Publication Title: Australian Home Companion And Band Of Hope Journal, The
Source: Trove [National Library of Australia]
Country/State of Publication: NSW, Australia
SPLINTERS. [Newspaper Article] — The Australian Home Companion and Band of Hope Journal — 29 December 1860

SPLINTERS. HEB Majesty and Prince Consort ar rived at Gravesend on Wednesday, after an absence of three weeks, in Germany. -15,000 Peidmontese troops have arrived at Casarta, to reinforce Garibaldi.-The Queen- of Spain has been shot at by a young man who was supposed to be in sane. - Diplomatic relations between France and Switzerland are becoming less and less friendly.--The approaching Presidential election now agitates the United: States. The contest between the Slavery and abolition- parties is expected to be most energetic.--Diplomatic rela tions between Russia and Sardinia are about to be interrupted by the recall of their respective Ambassadors. - It is said also that France, Russia, and Prussia have refused to acknowledge the block ade of Gaeta by the Sardinians.-The King of Naples has sent a confidential mission to the Emperor of Russia.-The Neapolitan representative at Turin has demanded his passport.- Prussia has protested against the entry of Sardinian troops into Naples...

Publication Title: Australian Home Companion And Band Of Hope Journal, The
Source: Trove [National Library of Australia]
Country/State of Publication: NSW, Australia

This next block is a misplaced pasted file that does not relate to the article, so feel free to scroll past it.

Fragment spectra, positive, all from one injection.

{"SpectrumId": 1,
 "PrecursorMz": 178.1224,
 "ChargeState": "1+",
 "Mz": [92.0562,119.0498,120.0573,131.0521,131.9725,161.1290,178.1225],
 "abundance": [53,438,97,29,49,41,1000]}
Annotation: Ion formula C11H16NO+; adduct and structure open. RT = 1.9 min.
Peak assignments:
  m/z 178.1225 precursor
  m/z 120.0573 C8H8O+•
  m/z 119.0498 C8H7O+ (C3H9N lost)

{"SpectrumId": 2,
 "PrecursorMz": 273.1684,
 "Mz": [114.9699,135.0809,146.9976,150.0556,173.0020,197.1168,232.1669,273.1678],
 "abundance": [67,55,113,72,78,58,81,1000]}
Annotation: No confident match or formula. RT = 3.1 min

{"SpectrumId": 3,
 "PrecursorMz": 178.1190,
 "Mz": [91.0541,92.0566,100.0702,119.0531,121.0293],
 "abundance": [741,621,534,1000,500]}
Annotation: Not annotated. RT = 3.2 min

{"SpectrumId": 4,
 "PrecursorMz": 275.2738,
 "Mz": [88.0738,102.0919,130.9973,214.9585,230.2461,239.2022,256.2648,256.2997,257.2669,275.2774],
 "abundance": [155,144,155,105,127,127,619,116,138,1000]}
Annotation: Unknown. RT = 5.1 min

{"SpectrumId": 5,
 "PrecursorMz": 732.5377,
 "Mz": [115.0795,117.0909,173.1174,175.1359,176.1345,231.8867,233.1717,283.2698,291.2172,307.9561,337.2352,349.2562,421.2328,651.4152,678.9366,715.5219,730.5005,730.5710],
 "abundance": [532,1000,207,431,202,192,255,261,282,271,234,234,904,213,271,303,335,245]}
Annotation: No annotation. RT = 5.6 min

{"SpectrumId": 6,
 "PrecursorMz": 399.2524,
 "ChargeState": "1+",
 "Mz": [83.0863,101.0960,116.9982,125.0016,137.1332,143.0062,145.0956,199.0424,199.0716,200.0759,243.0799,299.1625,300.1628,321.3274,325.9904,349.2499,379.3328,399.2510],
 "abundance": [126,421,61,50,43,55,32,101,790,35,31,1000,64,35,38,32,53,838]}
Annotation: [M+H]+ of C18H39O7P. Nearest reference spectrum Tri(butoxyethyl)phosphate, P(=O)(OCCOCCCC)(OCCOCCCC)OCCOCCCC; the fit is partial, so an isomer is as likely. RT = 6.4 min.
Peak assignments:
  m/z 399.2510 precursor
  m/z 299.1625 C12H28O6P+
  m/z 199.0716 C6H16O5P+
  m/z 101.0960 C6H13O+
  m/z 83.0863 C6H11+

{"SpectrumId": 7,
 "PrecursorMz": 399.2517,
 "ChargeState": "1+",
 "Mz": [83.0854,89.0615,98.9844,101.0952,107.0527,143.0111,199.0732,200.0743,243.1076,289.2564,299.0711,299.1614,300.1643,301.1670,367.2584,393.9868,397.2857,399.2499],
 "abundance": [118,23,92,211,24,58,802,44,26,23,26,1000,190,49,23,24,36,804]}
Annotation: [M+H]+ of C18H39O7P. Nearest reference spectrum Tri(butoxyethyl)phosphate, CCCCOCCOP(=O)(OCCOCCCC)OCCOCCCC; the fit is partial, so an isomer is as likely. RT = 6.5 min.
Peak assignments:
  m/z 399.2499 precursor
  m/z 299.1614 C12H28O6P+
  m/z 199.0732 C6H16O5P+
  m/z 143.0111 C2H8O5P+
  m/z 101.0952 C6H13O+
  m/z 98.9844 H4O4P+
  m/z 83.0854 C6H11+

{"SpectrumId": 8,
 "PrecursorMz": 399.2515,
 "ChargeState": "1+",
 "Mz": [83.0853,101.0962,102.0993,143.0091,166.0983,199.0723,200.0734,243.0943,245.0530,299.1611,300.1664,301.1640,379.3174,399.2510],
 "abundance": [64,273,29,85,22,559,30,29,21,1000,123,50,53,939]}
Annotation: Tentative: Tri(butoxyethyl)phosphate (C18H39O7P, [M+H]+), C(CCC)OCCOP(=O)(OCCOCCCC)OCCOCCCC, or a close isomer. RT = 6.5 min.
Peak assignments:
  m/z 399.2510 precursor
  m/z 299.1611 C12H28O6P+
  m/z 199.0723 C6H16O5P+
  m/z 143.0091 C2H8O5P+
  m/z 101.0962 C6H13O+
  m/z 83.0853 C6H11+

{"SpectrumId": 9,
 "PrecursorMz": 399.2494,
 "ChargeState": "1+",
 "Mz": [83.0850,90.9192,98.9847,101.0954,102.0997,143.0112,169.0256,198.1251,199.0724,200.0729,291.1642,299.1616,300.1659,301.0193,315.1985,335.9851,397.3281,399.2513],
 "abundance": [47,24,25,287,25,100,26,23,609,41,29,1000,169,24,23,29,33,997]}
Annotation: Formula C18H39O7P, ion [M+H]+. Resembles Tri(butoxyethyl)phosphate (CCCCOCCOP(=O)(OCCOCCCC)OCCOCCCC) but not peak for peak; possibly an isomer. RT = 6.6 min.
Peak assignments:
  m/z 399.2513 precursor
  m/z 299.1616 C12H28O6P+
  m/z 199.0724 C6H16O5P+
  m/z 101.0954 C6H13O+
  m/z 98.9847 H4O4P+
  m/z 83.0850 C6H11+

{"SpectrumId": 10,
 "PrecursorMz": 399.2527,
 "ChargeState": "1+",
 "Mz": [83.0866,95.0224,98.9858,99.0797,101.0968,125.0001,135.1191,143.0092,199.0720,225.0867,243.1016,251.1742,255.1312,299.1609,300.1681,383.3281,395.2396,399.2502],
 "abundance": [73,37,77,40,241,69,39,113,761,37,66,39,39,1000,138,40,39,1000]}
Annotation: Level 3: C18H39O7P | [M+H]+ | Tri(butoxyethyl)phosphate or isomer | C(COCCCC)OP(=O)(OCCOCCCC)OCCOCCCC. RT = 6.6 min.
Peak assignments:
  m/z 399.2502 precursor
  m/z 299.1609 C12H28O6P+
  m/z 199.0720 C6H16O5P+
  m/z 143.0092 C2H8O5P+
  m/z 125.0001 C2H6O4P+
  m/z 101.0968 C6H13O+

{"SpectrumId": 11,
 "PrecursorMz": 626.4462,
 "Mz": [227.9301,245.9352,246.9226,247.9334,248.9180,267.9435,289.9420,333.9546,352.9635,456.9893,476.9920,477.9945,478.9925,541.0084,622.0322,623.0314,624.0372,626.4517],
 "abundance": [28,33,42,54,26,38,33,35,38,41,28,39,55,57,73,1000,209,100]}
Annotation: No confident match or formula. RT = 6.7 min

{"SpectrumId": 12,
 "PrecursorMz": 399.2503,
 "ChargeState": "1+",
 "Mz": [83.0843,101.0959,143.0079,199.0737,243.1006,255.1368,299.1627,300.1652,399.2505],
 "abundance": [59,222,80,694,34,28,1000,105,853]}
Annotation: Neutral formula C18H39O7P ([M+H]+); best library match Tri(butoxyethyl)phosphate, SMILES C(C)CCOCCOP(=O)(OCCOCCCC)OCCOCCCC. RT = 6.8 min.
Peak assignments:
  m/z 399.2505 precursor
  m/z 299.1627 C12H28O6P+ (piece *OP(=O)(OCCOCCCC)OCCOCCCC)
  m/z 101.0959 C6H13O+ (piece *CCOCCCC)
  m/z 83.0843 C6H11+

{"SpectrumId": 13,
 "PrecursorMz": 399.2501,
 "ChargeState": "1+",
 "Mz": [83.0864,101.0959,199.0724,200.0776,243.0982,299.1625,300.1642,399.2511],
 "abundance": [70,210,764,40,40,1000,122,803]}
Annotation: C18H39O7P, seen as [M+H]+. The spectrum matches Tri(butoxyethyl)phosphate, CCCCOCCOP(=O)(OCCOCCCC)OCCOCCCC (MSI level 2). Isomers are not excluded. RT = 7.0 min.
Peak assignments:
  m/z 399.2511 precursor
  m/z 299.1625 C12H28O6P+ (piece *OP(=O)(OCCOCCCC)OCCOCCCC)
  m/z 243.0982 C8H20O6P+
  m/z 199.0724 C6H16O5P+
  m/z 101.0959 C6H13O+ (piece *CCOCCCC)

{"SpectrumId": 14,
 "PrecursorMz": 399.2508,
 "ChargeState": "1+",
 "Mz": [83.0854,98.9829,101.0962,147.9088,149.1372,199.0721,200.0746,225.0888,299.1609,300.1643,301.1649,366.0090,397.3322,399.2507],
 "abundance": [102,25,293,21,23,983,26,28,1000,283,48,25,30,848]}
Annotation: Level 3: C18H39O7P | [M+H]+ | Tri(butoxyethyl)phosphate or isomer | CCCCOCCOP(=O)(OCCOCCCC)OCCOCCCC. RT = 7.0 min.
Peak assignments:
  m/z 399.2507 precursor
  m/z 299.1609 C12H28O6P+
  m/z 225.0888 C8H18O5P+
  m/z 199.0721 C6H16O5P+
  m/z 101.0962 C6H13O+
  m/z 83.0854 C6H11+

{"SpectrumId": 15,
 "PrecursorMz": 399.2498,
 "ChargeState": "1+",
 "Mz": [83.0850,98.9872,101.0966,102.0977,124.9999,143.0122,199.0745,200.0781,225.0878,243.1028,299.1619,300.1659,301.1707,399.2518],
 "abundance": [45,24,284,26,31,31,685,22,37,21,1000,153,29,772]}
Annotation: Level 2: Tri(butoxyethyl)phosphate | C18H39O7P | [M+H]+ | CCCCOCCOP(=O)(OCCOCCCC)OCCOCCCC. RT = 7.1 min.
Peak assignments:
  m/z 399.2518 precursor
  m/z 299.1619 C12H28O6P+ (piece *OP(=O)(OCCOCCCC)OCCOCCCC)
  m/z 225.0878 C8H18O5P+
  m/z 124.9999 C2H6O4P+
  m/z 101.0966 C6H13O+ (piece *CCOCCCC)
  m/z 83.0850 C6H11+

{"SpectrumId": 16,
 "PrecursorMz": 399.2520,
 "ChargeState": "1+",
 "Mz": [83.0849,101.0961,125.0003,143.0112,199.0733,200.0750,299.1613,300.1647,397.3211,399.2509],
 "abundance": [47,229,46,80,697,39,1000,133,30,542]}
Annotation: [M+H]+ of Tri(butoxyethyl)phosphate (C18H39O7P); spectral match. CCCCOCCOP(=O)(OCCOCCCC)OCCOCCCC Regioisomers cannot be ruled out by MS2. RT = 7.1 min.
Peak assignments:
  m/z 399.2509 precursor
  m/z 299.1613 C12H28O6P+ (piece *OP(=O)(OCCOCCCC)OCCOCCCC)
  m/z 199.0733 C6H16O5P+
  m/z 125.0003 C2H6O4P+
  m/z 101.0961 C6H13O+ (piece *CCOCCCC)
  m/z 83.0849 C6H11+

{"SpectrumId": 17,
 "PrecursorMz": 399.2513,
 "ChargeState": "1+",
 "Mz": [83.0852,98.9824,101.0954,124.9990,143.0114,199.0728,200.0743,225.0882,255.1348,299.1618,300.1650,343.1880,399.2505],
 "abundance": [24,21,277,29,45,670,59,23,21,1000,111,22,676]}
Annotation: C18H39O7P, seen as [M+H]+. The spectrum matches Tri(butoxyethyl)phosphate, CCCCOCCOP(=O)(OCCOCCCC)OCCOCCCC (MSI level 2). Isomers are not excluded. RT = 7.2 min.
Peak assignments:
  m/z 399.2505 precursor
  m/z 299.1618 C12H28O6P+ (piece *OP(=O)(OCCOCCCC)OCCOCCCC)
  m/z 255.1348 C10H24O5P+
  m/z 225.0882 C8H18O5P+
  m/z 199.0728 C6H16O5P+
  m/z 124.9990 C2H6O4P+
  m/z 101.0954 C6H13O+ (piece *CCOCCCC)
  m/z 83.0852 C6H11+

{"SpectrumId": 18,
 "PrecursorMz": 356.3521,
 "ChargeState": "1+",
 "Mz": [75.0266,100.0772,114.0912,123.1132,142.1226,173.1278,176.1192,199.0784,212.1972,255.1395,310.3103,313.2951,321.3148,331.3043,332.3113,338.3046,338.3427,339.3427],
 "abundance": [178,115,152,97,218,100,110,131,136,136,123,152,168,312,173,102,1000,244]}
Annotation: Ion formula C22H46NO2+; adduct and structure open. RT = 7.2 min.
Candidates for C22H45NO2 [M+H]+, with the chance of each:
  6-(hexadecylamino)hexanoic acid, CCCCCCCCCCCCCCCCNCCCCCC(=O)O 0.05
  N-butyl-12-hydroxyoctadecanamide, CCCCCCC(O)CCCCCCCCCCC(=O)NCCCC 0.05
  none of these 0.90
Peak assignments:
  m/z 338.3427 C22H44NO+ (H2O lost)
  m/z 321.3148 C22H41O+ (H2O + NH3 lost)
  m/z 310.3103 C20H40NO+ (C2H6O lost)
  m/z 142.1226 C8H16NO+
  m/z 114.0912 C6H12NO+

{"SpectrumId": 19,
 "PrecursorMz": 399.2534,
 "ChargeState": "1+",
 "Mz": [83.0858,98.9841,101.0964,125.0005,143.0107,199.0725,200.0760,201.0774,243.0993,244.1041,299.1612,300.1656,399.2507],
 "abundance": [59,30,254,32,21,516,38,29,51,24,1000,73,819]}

ART AND SCIENCE. [Newspaper Article] — The Australian Home Companion and Band of Hope Journal — 29 December 1860

ART AND SCIENCE. MnJtiKa BY MACHINE»*.-Not exactly i by a steam-engine nor by water-power;. though that is in favor with milkmen; but by a machine drivea by hand power, Ia short a hand-pump, moved hy two handles, like the hand bellows, and per formed the operation hy the principle of aa air-pump suction. The machine is attached to a pail* and set on a stool lader the udder, the four teats inserted in four tubes, and the pump operated, and the milk drawn and conveyed by a conductor into the pail, the inventor says in a marvellously short time, say thew minutes for an ordinary cow, milk ing «utireiy clean, and without injury to the.cow; in fact, he says, to her advant age, as it is beneficial to have the work done quickly, and the machine is intend ed to do it quicker than it is possible by hand. It is said also that cows stand this machine milking more gently than by hand. At any rate, the contrivance ia an ingenious one, and we have no doubt win work. The manner of its construction ...

Publication Title: Australian Home Companion And Band Of Hope Journal, The
Source: Trove [National Library of Australia]
Country/State of Publication: NSW, Australia